1 Reply
                1. re: DockPotato

                  This is what Alton Brown recommends - and I have followed his advice since I saw that show years ago, and never again had an unripe melon. I look for the flat brown spot - the spot where it riped on the ground. If there isn't one, it didn't ripen on the vine - whether it's shelf ripened or still unripe is moot to me - I don't want it. Over-ripe is pretty obvious, soft spots and too strong of a smell. But one that has the ground-ripened spot and is firm, is almost always just right.

                2. I do all three things:
                  1. Smell the blossom end - like the other posters say, it should smell ripe but not overripe (i.e. it should smell like a melon you want to eat);
                  2. I thump the melon with my finger (I flick it with my middle finger by pushing off my thumb, if that makes sense) and the sound should resonate - if it sounds solid, it's underripe; and
                  3. lightly press the blossom end and make sure there is a little give, but not too much (same with avocados).

                  1 Reply
                  1. re: akq

                    sage advice.
                    CHECK EVERY WAY YOU CAN. I do these three also. One more very important thing:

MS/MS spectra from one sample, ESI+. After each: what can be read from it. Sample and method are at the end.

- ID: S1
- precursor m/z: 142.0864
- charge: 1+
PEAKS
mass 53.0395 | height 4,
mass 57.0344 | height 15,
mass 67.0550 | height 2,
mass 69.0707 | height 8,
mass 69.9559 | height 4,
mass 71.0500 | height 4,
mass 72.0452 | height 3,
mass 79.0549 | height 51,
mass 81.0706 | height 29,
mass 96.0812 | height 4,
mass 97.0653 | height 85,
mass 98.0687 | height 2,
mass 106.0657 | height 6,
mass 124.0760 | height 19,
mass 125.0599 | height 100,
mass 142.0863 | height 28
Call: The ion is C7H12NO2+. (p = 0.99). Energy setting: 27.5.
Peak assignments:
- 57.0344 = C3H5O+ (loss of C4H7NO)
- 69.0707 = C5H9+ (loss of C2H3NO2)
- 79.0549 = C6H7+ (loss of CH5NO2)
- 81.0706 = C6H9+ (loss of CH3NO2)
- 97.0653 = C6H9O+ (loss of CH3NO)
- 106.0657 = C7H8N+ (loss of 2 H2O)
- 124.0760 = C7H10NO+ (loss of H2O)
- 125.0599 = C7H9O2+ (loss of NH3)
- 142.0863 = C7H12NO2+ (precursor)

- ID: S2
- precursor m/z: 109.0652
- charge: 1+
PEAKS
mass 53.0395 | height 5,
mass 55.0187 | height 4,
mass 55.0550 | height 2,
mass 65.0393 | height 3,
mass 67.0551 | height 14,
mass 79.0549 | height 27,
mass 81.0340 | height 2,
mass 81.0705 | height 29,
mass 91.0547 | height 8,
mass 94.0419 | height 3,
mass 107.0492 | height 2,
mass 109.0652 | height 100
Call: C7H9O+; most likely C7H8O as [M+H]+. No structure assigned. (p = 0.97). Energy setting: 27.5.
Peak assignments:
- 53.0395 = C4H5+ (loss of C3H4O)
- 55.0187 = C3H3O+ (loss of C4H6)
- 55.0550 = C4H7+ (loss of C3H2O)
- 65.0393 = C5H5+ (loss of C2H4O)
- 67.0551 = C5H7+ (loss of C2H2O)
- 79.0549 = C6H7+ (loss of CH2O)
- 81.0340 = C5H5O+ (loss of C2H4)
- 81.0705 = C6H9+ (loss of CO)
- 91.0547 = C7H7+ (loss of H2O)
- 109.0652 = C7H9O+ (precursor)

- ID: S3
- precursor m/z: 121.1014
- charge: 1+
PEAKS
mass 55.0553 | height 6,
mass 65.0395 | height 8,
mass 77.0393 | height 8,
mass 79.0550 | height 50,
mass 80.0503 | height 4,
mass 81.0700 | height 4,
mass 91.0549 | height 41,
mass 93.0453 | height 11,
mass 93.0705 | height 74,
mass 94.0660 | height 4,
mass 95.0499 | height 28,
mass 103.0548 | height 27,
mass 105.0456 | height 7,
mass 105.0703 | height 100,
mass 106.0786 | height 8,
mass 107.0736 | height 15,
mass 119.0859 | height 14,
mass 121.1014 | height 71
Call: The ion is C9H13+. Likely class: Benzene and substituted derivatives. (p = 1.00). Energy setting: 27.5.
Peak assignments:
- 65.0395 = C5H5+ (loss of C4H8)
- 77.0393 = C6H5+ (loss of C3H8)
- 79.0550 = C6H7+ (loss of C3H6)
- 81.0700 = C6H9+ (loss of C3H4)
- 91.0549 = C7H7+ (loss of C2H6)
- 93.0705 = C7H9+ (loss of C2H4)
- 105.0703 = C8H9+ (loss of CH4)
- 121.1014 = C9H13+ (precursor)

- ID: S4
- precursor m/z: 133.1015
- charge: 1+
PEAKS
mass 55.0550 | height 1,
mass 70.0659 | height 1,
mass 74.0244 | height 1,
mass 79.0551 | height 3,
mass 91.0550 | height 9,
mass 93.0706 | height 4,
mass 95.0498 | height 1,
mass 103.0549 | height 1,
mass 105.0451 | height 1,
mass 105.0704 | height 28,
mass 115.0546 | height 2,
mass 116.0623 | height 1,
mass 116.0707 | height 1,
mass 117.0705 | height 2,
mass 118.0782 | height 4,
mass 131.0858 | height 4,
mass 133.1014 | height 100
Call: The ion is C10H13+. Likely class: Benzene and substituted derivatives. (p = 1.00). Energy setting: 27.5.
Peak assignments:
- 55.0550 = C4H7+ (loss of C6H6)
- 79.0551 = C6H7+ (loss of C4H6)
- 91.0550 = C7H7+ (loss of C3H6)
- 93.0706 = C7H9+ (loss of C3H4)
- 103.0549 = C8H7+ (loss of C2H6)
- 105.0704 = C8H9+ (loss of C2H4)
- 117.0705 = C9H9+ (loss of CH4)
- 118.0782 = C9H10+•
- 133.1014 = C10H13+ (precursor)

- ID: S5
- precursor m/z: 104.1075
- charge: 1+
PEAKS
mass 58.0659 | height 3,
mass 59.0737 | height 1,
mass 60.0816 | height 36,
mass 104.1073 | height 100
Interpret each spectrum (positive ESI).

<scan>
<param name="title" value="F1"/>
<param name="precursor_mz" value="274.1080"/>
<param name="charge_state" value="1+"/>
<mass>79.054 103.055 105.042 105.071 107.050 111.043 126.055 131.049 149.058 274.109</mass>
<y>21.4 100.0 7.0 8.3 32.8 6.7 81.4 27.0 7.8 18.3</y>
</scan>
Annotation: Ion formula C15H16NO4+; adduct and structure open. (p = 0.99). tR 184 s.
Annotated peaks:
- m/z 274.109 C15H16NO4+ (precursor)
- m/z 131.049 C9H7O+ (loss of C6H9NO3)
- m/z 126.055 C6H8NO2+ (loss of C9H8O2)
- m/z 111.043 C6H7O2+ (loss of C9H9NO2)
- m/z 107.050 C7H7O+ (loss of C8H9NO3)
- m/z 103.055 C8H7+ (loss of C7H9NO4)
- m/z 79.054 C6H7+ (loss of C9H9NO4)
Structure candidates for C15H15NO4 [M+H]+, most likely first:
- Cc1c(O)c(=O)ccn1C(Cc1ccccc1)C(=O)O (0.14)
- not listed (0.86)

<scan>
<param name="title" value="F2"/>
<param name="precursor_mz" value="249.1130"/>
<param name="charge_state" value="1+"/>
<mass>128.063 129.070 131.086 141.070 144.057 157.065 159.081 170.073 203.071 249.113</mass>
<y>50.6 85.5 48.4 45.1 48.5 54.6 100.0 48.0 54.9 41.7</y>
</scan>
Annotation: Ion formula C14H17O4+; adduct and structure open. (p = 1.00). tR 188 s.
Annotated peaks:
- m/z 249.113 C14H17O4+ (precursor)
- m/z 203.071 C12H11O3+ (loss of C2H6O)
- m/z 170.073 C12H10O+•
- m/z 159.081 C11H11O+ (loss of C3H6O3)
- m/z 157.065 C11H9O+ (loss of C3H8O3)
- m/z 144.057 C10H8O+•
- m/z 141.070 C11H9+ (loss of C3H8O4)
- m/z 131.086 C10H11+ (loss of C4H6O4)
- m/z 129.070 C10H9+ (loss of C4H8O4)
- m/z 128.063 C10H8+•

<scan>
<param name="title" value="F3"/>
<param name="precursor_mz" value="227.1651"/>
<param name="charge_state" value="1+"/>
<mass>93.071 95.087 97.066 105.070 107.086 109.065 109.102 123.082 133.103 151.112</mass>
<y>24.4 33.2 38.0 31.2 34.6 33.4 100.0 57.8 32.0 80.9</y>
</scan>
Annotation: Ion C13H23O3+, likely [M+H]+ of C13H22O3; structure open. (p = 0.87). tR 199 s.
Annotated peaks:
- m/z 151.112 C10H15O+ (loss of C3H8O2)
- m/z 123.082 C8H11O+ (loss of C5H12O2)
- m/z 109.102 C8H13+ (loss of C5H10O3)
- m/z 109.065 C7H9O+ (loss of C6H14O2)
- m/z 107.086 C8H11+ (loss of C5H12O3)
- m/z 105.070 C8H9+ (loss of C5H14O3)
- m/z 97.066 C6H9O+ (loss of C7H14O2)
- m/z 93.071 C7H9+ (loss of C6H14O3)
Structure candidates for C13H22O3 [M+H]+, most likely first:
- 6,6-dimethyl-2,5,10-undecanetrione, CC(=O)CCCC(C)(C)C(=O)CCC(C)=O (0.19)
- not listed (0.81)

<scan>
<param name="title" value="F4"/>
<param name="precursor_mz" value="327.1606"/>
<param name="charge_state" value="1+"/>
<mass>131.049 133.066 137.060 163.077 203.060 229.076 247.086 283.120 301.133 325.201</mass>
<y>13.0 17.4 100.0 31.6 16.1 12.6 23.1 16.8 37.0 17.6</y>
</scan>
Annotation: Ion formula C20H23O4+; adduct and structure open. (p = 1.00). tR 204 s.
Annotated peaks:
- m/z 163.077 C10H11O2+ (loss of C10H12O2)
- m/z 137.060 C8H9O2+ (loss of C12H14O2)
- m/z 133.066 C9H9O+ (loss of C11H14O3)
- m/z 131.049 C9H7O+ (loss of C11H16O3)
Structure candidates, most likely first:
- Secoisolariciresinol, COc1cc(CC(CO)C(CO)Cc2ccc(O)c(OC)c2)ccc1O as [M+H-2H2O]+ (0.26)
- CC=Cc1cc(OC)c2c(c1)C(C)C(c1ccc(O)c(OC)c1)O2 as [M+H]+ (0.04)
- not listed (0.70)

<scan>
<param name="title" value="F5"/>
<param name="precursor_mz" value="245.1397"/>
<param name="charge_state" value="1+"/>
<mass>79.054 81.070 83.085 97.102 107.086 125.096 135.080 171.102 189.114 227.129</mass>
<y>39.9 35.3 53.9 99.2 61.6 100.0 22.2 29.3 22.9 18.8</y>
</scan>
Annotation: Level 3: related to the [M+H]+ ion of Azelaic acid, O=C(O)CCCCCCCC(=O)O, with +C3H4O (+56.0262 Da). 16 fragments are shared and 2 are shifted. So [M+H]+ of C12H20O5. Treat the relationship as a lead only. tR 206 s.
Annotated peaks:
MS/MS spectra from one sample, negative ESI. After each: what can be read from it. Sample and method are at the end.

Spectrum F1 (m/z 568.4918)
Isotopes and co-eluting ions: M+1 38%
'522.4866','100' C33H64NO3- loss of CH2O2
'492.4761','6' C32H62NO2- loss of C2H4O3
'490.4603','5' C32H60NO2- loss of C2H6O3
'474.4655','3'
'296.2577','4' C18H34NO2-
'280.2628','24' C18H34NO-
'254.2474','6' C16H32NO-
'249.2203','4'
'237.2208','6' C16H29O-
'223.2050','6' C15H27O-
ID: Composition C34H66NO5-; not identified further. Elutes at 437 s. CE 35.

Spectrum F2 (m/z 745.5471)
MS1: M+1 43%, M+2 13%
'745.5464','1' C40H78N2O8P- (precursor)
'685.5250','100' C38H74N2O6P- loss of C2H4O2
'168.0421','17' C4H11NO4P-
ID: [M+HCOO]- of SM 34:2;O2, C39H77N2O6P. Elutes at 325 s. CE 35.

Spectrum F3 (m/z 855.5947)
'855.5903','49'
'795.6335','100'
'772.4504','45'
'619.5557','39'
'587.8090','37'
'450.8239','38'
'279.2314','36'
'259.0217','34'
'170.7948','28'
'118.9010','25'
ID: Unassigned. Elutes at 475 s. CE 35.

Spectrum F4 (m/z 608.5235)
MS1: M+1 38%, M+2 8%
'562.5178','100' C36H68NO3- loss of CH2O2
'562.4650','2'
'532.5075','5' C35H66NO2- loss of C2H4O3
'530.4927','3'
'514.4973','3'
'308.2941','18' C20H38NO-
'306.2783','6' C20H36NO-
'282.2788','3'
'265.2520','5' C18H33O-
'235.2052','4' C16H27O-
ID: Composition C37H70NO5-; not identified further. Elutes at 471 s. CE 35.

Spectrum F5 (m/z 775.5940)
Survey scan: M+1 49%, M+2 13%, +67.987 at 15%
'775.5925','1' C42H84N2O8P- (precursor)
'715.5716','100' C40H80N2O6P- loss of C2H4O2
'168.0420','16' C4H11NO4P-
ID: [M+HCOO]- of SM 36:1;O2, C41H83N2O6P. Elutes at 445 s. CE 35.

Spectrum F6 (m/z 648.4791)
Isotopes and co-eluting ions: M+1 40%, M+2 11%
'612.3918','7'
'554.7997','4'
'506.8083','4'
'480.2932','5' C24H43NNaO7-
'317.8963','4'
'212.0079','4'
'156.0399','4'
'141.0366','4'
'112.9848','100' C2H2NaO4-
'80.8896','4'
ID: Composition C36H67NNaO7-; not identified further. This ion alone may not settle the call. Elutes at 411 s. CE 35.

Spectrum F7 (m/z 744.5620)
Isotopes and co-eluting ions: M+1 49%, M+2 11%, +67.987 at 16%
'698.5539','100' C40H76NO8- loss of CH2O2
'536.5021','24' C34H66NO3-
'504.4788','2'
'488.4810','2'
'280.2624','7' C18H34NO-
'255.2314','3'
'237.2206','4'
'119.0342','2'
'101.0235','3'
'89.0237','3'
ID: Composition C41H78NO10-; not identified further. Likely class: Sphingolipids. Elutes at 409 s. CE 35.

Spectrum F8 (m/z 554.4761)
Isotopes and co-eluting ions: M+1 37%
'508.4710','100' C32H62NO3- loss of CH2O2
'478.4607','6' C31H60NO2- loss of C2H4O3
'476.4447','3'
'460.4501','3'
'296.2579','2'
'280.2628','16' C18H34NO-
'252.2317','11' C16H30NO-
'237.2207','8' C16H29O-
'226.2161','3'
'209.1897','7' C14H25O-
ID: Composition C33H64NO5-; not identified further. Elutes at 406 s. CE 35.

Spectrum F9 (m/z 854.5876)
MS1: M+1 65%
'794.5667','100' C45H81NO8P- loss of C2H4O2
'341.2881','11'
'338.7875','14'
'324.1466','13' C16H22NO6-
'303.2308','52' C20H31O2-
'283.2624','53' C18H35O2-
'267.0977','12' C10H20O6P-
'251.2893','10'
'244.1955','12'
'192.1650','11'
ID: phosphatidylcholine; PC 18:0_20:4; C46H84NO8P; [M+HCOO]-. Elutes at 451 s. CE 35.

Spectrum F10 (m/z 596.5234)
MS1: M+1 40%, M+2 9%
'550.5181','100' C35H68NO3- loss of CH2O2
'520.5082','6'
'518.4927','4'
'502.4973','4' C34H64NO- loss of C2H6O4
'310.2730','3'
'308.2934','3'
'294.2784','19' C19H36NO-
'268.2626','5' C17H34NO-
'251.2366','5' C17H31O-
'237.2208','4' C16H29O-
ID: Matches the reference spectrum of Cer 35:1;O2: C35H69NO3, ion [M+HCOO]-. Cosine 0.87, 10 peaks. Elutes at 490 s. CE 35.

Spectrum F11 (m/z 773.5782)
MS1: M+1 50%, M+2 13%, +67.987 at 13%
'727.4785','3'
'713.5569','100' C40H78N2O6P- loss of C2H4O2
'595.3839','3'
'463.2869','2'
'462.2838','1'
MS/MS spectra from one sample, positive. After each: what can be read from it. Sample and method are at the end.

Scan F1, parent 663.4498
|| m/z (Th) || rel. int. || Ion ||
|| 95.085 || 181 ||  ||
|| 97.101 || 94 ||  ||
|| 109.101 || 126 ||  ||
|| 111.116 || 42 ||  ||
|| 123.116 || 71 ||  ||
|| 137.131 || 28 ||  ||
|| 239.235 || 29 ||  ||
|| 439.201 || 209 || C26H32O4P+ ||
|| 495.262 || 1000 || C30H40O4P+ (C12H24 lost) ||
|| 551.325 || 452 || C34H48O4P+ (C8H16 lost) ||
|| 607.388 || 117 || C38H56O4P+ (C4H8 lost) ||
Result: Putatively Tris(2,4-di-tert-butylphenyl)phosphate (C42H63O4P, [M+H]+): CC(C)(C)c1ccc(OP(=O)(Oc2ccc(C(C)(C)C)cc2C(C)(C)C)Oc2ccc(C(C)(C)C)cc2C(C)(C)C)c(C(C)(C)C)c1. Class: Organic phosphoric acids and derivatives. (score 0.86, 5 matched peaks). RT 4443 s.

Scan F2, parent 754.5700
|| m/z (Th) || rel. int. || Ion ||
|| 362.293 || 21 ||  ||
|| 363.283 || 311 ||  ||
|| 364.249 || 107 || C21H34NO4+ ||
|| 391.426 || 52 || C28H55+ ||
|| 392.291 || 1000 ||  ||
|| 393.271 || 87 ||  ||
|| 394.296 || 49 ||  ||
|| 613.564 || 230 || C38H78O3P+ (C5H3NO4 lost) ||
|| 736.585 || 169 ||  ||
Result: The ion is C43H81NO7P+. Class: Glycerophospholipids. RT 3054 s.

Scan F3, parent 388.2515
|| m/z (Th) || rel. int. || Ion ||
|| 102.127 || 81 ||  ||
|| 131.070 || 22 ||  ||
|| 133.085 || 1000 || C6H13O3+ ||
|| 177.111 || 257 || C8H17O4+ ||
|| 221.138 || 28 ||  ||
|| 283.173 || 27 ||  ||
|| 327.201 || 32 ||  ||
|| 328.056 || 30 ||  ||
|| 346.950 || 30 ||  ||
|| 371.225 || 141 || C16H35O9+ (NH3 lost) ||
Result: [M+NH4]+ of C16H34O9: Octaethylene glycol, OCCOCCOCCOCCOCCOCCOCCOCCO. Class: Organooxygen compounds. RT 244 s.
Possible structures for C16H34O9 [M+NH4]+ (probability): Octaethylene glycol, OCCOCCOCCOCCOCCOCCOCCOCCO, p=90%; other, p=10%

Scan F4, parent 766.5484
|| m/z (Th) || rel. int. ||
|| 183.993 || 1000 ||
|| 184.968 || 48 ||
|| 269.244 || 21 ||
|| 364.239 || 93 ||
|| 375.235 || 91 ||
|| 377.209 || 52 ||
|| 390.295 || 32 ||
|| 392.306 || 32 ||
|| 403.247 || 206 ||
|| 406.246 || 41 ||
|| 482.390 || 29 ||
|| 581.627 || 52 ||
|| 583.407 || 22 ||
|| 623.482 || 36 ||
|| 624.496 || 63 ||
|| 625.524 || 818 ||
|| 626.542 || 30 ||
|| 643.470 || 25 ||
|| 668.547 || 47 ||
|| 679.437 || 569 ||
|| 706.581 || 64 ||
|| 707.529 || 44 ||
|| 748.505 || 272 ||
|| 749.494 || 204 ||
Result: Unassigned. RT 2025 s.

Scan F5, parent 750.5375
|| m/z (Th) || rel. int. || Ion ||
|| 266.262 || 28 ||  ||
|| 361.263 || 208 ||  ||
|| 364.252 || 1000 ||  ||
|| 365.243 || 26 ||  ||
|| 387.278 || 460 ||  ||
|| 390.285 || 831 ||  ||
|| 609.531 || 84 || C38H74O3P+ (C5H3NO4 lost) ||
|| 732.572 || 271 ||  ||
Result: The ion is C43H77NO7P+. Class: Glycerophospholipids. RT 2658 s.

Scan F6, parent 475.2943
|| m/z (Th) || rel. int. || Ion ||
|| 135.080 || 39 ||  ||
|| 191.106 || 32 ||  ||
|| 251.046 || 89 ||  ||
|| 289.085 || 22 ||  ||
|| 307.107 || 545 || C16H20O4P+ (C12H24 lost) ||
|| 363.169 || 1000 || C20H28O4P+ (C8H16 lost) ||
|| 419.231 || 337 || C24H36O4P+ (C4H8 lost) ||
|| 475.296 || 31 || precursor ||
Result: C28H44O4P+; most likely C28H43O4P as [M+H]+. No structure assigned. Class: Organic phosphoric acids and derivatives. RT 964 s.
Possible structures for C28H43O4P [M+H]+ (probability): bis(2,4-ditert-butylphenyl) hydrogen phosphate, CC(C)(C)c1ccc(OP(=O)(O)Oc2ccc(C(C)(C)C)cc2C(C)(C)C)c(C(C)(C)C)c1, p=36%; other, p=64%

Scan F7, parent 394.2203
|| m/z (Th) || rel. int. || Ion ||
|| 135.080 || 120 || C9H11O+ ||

Only buy them when they are in season! For the most part, the REALLY good ones will be June through mid Oct. Peak would be July - Mid September. Everyone asks me how I get such good fruit - I'd say 90% of it is knowing what is in season.

                  2. I check that the color of the skin under the webbing is cream to tan to orangy...never had a bad one yet!

                    1. I feel so kinky smelling cantaloupe bottoms; I love it!

                      1. When I read this query I remembered reading a lengthy passage in Philip Roth's memoir Patrimony. Roth's elderly widowed father complains about his girlfriend: "She can't even buy a cantaloupe."

                        His son responds: "Look, a cantaloupe is a hard thing to buy -- maybe the hardest thing there is to buy, when you stop to think about it. A cantaloupe isn't an apple, you know, where you can tell from the outside what's going on inside. I'd rather buy a car than a cantaloupe -- I'd rather buy a house than a cantaloupe. If one time in ten I come away from the store with a decent cantaloupe, I consider myself lucky."

                        Roth goes on and on and on and it becomes clear that he is talking about the unkowability not only of the interior of melons but of the human heart. It's a pretty memorable passage - I read the book years ago, and as soon as I read this post, I thought of it and was lucky enough to be able to find it when I Googled it.

                        Anyhow, I realize that none of this will do you any good when you next shop for a canteloupe, but it might provide some consolation to know that this quandry has been addressed in literature.

                        1 Reply